MILBRIDGE, Maine — All have different reasons, but representatives of a handful of businesses and organizations that have opened or relocated here say Milbridge is a good place to be.
The Washington County Council of Governments moved its office from Cherryfield to 19 Main St. in Milbridge in December, according to Executive Director Judy East. Downeast & Acadia Regional Tourism and the Downeast Resource Conservation and Development Council, which shared space with the council in Cherryfield, also came along.
East said Milbridge is a good place for businesses because of the services on Main Street, which include restaurants, banks, a grocery store, the Milbridge Historical Society museum and gift shops.
But the primary reason the council moved was for better Internet speed.
“WCCOG has a file server located in Calais and backup systems — cloud and off-site — so we can share [and] back up files,” East said. “[But] for it to work effectively we need the highest broadband speeds we can get.”
The speeds available in Cherryfield from Time Warner Cable were insufficient, she said. So far, the Washington County Council of Governments has been able to get effective service in Milbridge with GWI.
The gift shop Riverlily, which also was located in Cherryfield, will open May 1 on Main Street, according to owner PJ Trowell. The seasonal shop carries an eclectic mix of bath and beauty products, kitchen items, jams and sauces, candles, jewelry, books for gardeners and cooks and other things.
Trowell, who also owns a Riverlily store in Apalachicola, Florida, noted that tourists on their way from the Acadia National Park area must go north, through Milbridge, in order to reach destinations such as Lubec and Eastport.
“It is a great location right on U.S. [Route] 1,” she said. “It’s a great little place to be, I think.”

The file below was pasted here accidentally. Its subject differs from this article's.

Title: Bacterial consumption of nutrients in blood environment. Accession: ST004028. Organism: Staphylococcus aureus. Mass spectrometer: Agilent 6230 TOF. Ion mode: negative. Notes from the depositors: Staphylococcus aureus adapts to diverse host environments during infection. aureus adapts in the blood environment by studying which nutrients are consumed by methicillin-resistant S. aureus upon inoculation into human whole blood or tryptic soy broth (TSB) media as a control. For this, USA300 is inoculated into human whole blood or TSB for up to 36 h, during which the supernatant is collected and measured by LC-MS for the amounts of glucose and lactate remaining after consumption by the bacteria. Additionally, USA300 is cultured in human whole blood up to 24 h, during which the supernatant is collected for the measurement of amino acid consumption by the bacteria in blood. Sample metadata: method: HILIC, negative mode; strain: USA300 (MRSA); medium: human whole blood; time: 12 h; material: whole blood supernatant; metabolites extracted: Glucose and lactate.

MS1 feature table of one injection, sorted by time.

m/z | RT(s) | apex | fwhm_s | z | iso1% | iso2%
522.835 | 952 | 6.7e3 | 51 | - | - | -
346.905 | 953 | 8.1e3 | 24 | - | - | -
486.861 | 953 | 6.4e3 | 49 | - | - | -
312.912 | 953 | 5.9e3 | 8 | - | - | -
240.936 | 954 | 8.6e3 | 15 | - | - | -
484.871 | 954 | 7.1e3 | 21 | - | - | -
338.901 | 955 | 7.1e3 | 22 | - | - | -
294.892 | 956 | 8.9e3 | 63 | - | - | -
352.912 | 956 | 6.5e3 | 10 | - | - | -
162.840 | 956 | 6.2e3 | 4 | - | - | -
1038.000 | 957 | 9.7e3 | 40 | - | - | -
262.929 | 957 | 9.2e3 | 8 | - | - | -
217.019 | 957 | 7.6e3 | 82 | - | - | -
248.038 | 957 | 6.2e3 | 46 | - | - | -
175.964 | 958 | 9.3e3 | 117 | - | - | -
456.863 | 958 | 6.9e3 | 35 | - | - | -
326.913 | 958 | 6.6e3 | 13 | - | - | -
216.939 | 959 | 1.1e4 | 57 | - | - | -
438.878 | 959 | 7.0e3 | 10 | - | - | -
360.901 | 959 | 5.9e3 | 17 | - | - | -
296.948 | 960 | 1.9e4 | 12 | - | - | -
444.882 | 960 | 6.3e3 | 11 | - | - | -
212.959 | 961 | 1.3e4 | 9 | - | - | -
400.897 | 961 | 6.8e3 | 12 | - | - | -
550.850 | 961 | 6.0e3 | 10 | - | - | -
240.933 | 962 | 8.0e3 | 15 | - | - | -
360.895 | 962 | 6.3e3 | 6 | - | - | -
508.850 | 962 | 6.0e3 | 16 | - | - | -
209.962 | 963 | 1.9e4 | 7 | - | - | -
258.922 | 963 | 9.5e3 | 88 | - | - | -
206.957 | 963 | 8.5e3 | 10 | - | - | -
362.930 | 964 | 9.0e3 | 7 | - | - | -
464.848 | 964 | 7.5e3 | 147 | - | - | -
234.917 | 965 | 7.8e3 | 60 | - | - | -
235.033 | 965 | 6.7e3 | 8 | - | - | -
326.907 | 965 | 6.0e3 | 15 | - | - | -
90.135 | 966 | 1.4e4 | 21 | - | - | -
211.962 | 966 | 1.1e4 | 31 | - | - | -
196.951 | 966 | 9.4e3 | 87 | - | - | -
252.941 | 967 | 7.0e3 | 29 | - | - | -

Trowell said the building in Milbridge doesn’t have stairs, which is good because she was having difficulty navigating the stairs at the Cherryfield location.
Trowell and her husband, Jeff, bought the building in Milbridge in 2013 — about two years after opening their store in Cherryfield in July 2011.
“We didn’t really think much about moving from Cherryfield to Milbridge in the beginning,” Trowell said. “But the more we worked on the [Milbridge] building, the more we began to think about having a retail space there.”
The renovations to the building have been extensive, Trowell said.
They included taking all the siding off, making repairs behind it, putting up new siding and tearing off a side building. They also updated the heating and electrical systems.
“Just about everything that imposed or could be a hazard has been redone,” she said.
The former Gay’s Shop ’n Save also will need renovation. Located two doors down from 44 Degrees North Restaurant and Pub at 17 Main St., the site will be converted into an event center, said Jolette Rossi-West, who owns the restaurant and the former grocery building. She hopes to have the event center open May 1.
She said she bought the building in November as a property investment because it’s located next door to the one occupied by the Washington County Council of Governments, which she also owns. The restaurant is located on the other side of the council.
“I think we have the population and the flow of traffic in the summertime,” and this is good for business, she said. She hopes there will be enough traffic to pick up “a couple of catering gigs.”
The event center will not be affiliated with the restaurant — it won’t provide overflow seating, for example — but its close proximity to the restaurant will make catering jobs easier, she said.
Alex “Big Cat” Grant and his wife, Betsey, are moving in the opposite direction of Rossi-West. They own an established catering business called Big Cat’s Catering and opened a restaurant that will be named Big Cat’s Bar and Grille. The new restaurant debuted Jan. 27 at the catering business’s Milbridge location on Route 1A, just north of town.
“Everyone’s been bugging me to open a restaurant,” Grant, a Hancock resident who originally is from Columbia Falls, said.
Having a restaurant means clients can eat Big Cat’s food without having to go to a catered event, according to Grant, who has run his catering business for about five years.
The restaurant first opened its doors Jan. 27. It did so well the first week that they ran out of half the menu items by Jan. 30. As a result, they didn’t reopen to resume regular hours until Feb. 3.
“It’s exceeded my expectations for this time of year, that’s for sure,” he said.